4th March 2021 at 10:09 am
A hydrogen-fuelled event has been held as 200 people took the next steps towards a clean energy revolution in the Greater Brighton area.
The event marked the launch of a new group called Hydrogen Sussex to bring together those working on ways to make the clean alternative to fossil fuels much more widely available.
H2Evolution, Brighton and Hove Buses, Shoreham Port and engineering firm Ricardo were among those taking part in the online event.
Hydrogen Sussex hopes that, by pooling expertise and lobbying power, it can help the clean fuel to become a mainstream source of energy for ships, aircraft, lorries and buses.
1st February 2021
Getty Image (Getty Images)
One of the most notable features of climate policy over the last couple of years has been the rise of national and supranational “net zero” targets. Countries and regions adopting these targets include Europe, the UK, China, South Korea, Japan, Canada, South Africa and a handful of US states.
Whilst these are long-term targets, the effects are incredibly powerful, dramatically more so than, say, an 80% decarbonisation target. Under an 80% carbon reduction target, a whole host of carbon-intensive industries might assume themselves to be in the 20% that doesn’t have to structurally change. Once a net zero target is adopted, there is nowhere to hide, and no opt-outs.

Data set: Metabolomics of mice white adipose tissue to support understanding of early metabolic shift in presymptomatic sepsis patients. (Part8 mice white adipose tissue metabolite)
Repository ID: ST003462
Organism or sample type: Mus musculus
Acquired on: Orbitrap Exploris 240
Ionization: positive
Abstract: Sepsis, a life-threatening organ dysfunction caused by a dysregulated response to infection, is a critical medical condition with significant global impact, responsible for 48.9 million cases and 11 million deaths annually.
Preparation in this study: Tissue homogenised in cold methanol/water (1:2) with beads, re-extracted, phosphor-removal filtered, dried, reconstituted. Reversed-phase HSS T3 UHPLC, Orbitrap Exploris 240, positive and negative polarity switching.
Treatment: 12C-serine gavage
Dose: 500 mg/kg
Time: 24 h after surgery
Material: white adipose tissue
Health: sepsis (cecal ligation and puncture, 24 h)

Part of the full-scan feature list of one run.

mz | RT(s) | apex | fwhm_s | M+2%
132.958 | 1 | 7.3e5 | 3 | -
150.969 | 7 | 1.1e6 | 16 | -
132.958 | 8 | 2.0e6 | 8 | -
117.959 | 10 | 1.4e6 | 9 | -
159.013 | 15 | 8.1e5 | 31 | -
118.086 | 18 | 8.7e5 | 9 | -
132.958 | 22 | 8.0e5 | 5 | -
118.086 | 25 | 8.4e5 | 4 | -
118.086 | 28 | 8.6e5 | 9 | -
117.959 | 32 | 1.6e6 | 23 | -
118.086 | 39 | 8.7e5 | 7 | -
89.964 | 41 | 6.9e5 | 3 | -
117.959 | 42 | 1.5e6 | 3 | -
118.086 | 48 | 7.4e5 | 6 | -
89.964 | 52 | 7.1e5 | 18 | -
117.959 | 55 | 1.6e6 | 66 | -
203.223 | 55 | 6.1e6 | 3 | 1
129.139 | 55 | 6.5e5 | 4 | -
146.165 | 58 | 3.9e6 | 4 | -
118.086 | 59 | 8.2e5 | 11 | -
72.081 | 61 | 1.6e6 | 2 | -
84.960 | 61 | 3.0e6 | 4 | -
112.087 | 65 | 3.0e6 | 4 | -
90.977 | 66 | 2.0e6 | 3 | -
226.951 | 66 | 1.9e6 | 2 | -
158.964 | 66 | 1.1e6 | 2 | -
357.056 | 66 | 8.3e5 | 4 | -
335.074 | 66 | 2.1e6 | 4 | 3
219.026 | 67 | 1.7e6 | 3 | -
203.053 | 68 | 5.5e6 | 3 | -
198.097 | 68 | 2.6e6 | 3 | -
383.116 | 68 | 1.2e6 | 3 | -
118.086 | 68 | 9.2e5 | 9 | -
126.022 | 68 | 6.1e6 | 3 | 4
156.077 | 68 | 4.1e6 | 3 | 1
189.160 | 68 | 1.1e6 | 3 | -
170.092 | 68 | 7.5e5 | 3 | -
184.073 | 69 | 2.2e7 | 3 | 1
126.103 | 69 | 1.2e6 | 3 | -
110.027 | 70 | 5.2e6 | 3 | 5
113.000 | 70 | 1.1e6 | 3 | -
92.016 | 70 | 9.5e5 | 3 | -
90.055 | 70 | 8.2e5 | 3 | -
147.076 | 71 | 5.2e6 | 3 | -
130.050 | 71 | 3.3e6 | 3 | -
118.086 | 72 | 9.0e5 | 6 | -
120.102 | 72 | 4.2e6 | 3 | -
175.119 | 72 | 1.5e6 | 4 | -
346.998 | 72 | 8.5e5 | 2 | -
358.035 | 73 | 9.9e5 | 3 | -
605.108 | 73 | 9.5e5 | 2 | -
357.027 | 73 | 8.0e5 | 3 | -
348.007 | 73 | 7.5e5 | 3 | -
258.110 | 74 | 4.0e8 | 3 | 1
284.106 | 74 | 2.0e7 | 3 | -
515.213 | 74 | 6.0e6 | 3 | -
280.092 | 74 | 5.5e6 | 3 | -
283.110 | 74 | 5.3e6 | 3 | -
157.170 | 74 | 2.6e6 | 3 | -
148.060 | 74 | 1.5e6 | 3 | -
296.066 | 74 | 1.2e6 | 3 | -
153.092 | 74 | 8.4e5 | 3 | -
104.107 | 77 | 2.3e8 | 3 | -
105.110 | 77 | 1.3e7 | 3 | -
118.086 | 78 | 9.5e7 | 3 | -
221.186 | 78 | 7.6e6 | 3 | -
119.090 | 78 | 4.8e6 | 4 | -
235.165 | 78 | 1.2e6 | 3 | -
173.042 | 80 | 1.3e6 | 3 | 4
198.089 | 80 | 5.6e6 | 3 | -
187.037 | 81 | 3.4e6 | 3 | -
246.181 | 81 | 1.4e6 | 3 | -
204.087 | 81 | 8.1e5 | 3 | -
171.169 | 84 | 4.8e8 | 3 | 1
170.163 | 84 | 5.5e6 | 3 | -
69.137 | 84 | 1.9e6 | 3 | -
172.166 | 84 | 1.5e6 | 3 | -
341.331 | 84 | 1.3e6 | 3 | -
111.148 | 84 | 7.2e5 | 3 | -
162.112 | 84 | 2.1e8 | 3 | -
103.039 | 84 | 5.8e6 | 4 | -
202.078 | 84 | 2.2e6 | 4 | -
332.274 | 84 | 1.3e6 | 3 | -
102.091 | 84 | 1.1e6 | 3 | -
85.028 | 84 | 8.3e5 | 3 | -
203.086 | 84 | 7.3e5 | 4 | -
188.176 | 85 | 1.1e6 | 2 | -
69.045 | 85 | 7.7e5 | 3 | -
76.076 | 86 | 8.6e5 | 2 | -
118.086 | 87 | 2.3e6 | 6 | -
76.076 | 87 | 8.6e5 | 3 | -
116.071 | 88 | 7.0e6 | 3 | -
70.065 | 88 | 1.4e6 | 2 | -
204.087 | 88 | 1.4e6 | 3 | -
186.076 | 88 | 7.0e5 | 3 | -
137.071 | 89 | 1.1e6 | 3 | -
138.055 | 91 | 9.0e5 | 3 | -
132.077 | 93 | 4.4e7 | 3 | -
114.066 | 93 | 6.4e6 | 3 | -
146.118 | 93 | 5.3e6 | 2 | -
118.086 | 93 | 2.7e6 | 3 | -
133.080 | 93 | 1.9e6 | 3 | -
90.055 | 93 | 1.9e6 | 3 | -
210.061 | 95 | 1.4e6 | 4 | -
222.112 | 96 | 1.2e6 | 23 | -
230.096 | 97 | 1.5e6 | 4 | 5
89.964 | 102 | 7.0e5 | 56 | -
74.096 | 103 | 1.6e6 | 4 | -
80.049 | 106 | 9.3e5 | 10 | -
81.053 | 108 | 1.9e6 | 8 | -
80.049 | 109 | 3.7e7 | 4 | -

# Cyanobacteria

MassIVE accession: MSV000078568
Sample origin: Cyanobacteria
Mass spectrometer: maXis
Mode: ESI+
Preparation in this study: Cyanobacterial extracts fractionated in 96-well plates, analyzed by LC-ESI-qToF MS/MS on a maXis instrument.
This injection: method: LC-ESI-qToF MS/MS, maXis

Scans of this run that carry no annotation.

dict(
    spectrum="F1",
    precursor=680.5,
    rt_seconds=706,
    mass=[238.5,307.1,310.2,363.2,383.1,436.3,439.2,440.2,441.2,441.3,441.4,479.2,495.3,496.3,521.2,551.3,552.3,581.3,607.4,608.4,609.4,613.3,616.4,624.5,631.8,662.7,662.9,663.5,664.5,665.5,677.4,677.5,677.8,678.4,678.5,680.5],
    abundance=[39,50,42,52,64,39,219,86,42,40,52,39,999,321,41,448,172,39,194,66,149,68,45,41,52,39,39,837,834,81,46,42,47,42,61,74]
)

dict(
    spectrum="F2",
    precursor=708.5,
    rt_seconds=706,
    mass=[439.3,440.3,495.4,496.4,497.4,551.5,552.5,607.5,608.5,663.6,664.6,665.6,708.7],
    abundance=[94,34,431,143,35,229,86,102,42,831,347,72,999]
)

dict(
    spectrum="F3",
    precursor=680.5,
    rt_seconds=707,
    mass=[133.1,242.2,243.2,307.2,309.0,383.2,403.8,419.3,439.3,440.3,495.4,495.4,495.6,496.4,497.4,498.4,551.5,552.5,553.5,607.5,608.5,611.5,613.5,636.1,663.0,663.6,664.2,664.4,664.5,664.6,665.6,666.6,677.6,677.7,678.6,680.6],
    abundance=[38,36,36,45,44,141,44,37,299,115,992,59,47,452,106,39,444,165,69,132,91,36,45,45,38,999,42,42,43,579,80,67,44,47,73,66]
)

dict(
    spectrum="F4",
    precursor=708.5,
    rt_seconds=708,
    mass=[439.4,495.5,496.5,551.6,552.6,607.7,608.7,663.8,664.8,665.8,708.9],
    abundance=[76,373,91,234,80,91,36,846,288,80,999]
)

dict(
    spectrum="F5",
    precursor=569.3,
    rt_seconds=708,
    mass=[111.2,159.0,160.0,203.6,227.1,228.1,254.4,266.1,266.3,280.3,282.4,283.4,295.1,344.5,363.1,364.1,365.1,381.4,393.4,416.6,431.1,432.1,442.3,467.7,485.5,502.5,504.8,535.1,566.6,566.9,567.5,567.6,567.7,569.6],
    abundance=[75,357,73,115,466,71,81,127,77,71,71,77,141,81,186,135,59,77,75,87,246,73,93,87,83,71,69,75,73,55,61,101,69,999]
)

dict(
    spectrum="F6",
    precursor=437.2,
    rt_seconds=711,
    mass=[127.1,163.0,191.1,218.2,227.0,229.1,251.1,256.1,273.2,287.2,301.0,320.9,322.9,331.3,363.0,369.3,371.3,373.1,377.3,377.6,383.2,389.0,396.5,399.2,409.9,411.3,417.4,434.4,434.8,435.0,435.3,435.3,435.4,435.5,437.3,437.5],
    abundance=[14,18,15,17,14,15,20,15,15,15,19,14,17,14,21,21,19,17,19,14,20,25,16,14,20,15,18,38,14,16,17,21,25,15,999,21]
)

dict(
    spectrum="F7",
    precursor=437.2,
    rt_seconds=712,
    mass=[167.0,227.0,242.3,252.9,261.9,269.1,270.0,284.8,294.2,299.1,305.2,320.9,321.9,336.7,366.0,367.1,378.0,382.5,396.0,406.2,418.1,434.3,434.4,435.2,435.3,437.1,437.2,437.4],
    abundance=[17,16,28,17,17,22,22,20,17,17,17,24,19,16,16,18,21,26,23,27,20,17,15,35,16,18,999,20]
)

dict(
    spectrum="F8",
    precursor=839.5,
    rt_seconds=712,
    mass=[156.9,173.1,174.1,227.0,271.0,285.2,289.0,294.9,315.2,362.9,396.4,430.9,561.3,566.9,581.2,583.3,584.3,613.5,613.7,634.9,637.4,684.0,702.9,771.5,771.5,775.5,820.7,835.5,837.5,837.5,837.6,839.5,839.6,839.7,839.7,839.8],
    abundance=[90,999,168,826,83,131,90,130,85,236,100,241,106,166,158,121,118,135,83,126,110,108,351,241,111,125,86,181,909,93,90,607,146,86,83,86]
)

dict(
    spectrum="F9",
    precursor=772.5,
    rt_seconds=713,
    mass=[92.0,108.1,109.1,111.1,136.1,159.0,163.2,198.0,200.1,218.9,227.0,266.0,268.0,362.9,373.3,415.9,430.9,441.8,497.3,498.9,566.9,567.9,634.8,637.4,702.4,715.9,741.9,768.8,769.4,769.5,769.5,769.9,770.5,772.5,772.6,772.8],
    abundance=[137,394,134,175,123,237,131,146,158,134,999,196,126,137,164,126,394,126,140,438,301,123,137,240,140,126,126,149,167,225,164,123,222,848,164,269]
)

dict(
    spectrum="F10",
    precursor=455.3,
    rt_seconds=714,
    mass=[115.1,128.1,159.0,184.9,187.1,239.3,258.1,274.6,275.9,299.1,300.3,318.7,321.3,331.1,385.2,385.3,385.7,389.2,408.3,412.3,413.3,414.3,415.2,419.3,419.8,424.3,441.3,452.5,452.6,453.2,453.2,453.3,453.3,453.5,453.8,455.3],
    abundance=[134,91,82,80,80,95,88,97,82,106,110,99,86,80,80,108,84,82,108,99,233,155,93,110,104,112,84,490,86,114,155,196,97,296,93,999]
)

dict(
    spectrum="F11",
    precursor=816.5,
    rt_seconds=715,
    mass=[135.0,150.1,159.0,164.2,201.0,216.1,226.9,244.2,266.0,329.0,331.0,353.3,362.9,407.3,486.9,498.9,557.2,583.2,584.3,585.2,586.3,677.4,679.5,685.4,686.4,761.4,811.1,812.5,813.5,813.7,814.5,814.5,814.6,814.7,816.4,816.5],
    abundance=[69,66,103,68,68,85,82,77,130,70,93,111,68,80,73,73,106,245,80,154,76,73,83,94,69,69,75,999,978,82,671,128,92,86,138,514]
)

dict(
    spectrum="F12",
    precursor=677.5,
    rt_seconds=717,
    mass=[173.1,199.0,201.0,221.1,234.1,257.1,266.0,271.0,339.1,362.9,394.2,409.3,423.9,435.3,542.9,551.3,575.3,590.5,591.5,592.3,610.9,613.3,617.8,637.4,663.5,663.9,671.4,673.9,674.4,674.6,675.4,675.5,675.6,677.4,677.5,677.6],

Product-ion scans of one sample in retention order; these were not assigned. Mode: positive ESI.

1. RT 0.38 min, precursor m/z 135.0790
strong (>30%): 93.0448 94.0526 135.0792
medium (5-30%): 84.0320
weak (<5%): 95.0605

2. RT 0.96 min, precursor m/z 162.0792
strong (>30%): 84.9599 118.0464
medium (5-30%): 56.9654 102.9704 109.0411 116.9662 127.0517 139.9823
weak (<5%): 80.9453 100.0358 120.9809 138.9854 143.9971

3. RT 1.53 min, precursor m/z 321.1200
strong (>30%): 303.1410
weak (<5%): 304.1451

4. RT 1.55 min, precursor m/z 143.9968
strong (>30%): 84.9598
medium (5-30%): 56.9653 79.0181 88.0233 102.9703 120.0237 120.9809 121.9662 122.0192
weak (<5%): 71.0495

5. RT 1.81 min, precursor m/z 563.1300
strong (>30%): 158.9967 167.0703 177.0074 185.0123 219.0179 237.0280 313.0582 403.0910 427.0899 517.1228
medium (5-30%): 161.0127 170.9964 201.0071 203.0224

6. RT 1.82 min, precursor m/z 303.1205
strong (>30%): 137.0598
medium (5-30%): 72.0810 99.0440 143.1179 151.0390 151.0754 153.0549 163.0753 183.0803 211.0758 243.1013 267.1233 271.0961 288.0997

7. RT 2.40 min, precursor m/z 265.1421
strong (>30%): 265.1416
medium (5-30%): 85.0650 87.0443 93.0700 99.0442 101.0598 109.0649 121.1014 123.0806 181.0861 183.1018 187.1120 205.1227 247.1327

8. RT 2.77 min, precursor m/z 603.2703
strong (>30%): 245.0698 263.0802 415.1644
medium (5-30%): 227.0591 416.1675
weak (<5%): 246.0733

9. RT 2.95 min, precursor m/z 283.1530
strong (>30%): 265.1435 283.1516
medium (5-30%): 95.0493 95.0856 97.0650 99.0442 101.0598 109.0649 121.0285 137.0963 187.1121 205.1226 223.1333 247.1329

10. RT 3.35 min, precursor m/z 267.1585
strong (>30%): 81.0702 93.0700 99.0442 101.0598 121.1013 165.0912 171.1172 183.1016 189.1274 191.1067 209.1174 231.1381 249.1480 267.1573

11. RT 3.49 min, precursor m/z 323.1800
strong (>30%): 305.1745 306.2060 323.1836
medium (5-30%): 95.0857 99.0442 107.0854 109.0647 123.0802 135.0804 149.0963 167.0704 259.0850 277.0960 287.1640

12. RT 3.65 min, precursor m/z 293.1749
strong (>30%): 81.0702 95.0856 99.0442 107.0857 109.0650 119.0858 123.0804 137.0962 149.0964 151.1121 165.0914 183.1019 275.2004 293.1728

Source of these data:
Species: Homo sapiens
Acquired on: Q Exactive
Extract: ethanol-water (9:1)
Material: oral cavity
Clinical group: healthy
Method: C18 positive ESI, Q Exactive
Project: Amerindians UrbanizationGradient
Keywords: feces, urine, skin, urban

Which brings us to green hydrogen: the technology that is likely to be critical for addressing these harder to abate carbon emissions. Power generation and the automotive sector can be decarbonised through renewables and batteries. In certain regions, heating too can be decarbonised through the use of heat pumps powered by renewable energy.
These trends alone require significant build out of renewables. But for heavy transport and shipping, industrial processes such as steel production, long duration energy storage for the grid, and some forms of heating, the technological solution looks likely to involve green hydrogen.
Hydrogen is only classified as ‘green’ when it is created through electrolysis of water, with the electricity coming from renewable energy. Hydrogen used today is typically produced through coal gasification or from natural gas: definitely not green. Ramping up green hydrogen thus has a multiplier effect on the existing forecasts for renewables, which are generally focused on direct electrification and decarbonisation, rather than ‘indirect’ electrification and decarbonisation via hydrogen.
A new report by Bloomberg New Energy Finance (BNEF) maps out a potential energy transition pathway looking at how the world could decarbonise to a sustainable level (1.75 degrees of warming) based on the ramp up of clean electricity and green hydrogen. Hydrogen makes up less than 0.001% of final energy today, but under the BNEF scenario it grows to around 25%: a massive expansion.